When I came to check the traps in the morning I found not only a few moths in this one, but about 500 groggy wasps! As it was cool early on I managed to gingerly lift each egg tray out and rescue some of the moths. The trays were replaced and the trap left for the squatters to escape in due course.

Illegal occupants of trap 1.

Luckily the other trap around the other side was less like a bomb disposal, containing only a few wasps from the ripe brambles, so I managed to get a few nice autumn moths. Who would have thought there would be danger in moth trapping?

Black Rustic, looks like a vampire's curtains...

Pink barred Sallow.

Great camouflage from the Angle Shades.

New for the year, 4 Canary shouldered Thorns brightened things up a bit.

Saturday, September 19, 2015

The Bill

An old sketch done in the field at Harwood Forest....

On Friday morning as I left the house for work, a familiar call greeted me. Several calls actually, with lots of chip, clip etc sounding like an aviary, I glanced up to see a nice party of 13 Crossbills circling and bobbing in flight overhead. It looked like they had come from the pines near the village hall and were moving off North. Crossbills are seen most years on the patch here, except for 2014. The best time is from around June and I fancied this would be another blank due to this late date, but they can occur at any time.

141. Crossbill

Sunday, September 13, 2015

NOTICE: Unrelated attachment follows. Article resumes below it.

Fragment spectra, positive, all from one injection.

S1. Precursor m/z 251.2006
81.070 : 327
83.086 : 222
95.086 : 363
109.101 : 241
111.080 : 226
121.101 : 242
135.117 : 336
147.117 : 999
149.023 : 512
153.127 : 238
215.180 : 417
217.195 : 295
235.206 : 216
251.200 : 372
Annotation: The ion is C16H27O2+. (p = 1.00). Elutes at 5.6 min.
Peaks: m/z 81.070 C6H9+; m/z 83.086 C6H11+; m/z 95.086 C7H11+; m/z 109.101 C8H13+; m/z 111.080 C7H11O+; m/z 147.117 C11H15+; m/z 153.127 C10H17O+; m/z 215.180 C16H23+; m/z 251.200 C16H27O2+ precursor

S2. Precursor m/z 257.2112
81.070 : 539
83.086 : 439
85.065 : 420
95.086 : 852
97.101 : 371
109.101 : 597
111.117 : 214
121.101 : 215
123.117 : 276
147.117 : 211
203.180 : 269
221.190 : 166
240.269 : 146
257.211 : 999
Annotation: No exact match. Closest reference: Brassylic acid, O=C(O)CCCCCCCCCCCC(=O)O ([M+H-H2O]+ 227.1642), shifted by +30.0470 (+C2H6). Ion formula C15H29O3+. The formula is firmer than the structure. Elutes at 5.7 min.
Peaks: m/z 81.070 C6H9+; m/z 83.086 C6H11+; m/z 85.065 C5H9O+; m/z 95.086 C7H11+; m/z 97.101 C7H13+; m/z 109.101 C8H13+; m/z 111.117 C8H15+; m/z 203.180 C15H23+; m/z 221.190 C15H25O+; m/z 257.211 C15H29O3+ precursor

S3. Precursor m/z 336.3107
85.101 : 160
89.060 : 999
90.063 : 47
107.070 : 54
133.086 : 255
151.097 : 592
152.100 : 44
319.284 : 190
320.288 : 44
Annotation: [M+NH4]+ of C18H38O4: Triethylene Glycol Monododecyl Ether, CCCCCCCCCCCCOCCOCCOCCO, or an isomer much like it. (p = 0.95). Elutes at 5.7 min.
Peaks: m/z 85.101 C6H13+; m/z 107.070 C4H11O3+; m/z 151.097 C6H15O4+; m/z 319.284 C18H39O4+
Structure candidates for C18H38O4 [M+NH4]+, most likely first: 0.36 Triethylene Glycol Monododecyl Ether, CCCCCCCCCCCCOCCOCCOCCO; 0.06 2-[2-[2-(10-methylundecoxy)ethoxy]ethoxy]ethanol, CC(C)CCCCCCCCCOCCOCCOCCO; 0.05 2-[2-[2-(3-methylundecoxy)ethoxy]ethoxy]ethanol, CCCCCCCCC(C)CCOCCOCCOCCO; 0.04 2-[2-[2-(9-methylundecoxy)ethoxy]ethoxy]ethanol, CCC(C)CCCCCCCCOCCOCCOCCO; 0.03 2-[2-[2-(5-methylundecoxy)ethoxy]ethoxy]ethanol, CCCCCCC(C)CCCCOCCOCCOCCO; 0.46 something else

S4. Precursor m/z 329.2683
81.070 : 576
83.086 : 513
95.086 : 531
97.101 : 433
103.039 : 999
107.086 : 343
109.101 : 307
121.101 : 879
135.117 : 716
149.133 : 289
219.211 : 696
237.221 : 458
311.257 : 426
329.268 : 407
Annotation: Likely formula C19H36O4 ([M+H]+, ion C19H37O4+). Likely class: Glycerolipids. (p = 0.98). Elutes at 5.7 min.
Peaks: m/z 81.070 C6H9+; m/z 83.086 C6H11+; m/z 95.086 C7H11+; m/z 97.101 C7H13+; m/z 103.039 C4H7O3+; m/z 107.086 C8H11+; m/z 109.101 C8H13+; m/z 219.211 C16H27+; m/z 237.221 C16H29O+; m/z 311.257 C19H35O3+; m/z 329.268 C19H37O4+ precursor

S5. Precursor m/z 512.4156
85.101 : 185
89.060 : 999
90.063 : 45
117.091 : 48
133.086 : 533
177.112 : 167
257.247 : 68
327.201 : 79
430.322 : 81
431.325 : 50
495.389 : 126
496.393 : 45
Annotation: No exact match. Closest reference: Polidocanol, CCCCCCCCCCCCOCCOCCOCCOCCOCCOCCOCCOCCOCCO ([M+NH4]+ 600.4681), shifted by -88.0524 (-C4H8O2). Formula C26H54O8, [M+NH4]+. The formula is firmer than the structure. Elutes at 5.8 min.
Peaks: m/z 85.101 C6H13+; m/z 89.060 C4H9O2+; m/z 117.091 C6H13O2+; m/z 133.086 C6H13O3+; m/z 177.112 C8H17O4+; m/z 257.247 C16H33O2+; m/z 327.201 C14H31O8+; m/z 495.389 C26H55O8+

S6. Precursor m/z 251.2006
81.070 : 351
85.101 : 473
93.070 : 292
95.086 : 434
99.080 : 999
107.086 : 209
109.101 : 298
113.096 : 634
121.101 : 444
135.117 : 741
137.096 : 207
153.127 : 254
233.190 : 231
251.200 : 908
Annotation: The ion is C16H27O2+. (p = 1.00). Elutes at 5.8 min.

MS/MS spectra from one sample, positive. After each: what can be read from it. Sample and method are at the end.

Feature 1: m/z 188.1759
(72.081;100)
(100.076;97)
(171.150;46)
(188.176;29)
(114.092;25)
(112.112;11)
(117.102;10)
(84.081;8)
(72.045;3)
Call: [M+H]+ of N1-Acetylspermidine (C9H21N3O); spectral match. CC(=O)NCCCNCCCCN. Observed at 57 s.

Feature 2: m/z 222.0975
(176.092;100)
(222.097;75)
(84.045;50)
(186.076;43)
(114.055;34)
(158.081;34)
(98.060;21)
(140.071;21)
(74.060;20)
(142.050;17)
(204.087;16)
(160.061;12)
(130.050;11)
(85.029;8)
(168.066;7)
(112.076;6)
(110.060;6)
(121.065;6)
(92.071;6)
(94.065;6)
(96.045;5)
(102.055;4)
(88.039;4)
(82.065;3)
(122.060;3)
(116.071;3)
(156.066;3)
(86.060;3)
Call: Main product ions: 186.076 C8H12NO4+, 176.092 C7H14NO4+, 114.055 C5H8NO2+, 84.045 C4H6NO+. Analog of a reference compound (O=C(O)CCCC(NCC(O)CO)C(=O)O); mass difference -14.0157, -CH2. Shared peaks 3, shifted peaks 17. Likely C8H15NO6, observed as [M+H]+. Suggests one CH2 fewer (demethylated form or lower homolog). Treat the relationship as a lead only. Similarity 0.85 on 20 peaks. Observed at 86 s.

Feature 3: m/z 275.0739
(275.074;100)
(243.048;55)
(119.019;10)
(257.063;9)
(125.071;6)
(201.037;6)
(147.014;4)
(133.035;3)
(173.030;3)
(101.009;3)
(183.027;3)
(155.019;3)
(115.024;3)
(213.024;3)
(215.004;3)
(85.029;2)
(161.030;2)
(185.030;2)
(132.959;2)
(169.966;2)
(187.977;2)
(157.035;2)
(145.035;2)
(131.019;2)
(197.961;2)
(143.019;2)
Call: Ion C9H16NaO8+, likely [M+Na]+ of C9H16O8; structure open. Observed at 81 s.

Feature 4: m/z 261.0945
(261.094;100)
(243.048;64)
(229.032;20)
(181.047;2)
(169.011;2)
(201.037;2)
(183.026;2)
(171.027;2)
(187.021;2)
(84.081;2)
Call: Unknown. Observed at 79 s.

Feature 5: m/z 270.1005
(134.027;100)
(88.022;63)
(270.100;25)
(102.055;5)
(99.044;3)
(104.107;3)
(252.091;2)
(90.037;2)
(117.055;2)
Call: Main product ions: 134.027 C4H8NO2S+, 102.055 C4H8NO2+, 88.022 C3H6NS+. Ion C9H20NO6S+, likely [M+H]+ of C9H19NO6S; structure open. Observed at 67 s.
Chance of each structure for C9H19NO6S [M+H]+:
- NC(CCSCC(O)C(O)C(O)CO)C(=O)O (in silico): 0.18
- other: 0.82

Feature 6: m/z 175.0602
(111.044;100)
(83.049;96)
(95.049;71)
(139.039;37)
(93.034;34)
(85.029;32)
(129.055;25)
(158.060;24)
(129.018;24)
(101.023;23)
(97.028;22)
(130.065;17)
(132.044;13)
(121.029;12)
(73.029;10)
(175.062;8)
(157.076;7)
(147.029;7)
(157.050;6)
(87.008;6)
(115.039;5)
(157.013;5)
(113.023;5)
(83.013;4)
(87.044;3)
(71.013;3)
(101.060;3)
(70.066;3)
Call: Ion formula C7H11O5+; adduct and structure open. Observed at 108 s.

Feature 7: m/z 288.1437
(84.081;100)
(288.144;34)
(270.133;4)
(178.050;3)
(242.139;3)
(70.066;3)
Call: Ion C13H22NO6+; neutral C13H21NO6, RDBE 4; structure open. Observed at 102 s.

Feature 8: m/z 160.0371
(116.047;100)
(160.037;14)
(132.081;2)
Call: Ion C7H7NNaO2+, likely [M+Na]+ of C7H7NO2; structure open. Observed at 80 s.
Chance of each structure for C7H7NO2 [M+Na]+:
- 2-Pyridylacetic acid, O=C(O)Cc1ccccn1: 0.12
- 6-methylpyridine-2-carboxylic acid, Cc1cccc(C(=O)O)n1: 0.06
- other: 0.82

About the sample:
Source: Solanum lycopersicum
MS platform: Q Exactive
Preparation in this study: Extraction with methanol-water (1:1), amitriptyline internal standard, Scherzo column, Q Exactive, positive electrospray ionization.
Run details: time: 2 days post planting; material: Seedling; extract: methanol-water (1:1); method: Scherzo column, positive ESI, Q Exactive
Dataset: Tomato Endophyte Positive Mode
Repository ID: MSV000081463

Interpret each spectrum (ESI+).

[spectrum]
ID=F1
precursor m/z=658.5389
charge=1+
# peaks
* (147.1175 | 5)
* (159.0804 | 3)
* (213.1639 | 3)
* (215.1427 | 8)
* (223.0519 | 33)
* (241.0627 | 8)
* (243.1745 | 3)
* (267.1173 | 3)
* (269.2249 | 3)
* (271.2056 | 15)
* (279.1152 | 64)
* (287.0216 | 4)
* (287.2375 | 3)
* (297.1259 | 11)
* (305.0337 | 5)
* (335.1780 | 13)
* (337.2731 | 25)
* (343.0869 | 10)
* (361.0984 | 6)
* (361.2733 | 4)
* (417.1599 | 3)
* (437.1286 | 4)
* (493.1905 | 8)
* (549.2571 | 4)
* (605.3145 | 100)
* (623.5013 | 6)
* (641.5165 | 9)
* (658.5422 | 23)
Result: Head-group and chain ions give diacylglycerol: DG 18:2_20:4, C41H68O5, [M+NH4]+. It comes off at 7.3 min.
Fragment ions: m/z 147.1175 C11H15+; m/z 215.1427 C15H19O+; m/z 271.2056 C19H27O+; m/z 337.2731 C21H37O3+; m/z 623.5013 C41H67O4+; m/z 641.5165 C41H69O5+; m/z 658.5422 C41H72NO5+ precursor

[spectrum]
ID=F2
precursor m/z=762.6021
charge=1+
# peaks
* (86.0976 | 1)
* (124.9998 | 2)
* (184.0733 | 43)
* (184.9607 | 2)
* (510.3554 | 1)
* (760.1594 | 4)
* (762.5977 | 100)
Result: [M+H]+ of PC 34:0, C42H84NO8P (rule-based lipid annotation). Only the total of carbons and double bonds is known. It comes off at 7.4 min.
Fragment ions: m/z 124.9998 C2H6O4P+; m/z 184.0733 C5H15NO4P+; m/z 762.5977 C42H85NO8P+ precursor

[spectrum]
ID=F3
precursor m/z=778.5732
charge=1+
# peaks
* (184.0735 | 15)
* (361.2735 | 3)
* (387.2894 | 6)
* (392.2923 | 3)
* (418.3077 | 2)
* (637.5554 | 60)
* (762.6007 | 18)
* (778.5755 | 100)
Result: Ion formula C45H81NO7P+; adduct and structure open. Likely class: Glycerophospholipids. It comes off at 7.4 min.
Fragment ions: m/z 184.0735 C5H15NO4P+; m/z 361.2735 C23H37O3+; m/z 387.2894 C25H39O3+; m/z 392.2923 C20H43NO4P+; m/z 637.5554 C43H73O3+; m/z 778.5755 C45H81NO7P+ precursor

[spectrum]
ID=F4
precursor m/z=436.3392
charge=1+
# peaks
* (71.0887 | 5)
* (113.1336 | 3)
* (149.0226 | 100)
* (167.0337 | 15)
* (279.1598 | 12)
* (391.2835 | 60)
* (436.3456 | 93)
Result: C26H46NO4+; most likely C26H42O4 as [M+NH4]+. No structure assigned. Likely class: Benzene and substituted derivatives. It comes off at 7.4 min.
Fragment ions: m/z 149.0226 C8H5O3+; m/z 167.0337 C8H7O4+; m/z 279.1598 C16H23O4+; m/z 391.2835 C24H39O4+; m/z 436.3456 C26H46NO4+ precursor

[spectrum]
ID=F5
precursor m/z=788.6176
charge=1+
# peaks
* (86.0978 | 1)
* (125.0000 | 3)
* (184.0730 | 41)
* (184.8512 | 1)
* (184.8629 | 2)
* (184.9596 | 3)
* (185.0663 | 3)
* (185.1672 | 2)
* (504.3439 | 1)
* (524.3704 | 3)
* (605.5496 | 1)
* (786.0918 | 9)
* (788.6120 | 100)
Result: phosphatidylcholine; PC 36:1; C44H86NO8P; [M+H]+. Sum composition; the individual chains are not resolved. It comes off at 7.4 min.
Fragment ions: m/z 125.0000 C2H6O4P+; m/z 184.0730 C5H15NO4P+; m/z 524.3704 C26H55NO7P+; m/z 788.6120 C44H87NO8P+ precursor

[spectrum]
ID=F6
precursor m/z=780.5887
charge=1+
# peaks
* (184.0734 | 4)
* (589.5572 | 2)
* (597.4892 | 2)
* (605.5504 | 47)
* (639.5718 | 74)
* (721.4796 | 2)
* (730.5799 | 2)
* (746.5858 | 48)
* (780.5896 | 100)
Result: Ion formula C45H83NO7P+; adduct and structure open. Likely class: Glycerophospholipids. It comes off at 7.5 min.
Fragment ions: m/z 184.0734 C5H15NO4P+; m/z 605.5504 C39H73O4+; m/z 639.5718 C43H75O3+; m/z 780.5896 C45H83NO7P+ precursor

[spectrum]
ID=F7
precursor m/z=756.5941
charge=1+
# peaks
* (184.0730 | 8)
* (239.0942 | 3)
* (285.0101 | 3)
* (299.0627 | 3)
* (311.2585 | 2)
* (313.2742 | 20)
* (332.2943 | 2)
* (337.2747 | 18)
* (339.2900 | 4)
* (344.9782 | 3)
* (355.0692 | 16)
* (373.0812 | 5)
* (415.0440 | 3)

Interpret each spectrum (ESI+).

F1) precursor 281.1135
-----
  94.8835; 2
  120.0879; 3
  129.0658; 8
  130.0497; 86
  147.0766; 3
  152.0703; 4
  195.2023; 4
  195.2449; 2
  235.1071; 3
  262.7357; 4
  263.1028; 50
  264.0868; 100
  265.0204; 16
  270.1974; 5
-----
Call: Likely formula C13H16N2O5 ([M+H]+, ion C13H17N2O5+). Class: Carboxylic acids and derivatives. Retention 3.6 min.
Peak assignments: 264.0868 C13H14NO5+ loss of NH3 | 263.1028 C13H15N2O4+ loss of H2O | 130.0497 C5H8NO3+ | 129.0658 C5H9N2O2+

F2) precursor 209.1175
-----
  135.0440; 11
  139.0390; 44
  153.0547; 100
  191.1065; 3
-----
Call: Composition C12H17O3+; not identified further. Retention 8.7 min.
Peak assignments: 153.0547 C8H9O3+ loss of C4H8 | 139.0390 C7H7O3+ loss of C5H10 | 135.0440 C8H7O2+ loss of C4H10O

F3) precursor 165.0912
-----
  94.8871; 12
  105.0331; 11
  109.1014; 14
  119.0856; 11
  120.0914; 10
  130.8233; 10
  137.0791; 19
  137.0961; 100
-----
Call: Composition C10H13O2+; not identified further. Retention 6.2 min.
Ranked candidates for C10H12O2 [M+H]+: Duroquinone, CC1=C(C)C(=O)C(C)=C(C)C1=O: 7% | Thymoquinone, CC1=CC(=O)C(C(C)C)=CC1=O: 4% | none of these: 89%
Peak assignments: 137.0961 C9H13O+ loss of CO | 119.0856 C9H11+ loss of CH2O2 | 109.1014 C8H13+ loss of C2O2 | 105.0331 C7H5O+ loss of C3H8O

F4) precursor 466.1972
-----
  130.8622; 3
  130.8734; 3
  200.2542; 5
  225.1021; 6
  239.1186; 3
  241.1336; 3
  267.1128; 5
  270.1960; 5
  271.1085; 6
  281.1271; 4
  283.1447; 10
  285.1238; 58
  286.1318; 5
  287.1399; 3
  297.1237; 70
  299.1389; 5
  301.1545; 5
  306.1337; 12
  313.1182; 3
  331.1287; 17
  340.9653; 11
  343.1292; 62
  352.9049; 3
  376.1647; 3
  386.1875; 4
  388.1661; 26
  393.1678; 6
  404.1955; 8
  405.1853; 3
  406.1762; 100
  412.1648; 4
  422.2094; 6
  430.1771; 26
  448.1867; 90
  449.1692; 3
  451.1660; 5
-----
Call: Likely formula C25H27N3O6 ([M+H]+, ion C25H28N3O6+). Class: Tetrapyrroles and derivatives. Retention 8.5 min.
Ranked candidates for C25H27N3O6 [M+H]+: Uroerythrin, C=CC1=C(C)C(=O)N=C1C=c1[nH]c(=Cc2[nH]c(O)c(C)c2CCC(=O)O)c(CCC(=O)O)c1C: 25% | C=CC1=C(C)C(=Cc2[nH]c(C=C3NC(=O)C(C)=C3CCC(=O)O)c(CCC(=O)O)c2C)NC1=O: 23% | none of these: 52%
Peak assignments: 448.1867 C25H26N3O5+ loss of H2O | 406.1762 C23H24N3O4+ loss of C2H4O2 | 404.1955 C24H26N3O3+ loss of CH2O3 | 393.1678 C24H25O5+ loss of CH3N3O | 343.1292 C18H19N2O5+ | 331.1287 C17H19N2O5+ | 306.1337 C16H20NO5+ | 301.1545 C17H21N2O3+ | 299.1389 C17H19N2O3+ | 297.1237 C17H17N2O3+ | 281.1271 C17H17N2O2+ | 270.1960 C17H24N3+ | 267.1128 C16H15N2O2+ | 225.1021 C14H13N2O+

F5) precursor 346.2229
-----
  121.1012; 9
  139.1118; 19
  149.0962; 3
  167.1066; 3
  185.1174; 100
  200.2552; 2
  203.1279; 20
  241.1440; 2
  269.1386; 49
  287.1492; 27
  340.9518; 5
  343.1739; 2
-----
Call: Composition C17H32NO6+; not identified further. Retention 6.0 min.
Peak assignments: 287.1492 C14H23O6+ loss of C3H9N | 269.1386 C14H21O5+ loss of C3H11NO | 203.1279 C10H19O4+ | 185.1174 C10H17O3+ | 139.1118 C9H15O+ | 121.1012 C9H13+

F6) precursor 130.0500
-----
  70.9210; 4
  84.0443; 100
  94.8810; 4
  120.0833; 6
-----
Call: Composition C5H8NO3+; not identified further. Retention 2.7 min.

It was still quite dark as I arrived at the top car park at Warkworth this morning to meet up with John.

After yesterday's heavy rain and SE winds hopes were high of something interesting in the car park scrub, but, like with Craster yesterday, it was very quiet. Still as the sun came up birds started to get active. An immature Marsh Harrier came from its reed bed roost, circled for a while then headed off north towards Alnmouth.

It soon became apparent that there were some birds on the move over head - VizMig...
Whilst we didn't do an accurate timed count quite a few birds were involved. From 7am - 10am we had -

Meadow Pipit - The main species involved - over 125 birds S.
Redpoll - 16
Grey Wagtail 3
Yellow Wagtail 1
Skylark 5+
Siskin 1
Swallow - began a bit later -  a slow passage south in small groups.

Skylark on the move south....
 Near the golf club  we got a surprise when a Roe doe and two yearlings ran past us. The adult cleared the fence without a problem but the youngsters weren't as athletic and  ran in the opposite direction. The doe was soon searching for them, so we left her in peace. I hope they were reunited...

The Roe Doe, the family ran in the opposite direction...

Little Egret
Down on the estuary, fewer waders than lately were on the flats. 1 Grey Plover, 7 Knot, 14 Ruff and a Black tailed Godwit, all juveniles, were the highlights here. A Sparrowhawk flushed everything including this Little Egret into a close fly past.

Up river, 6 Wigeon were of note.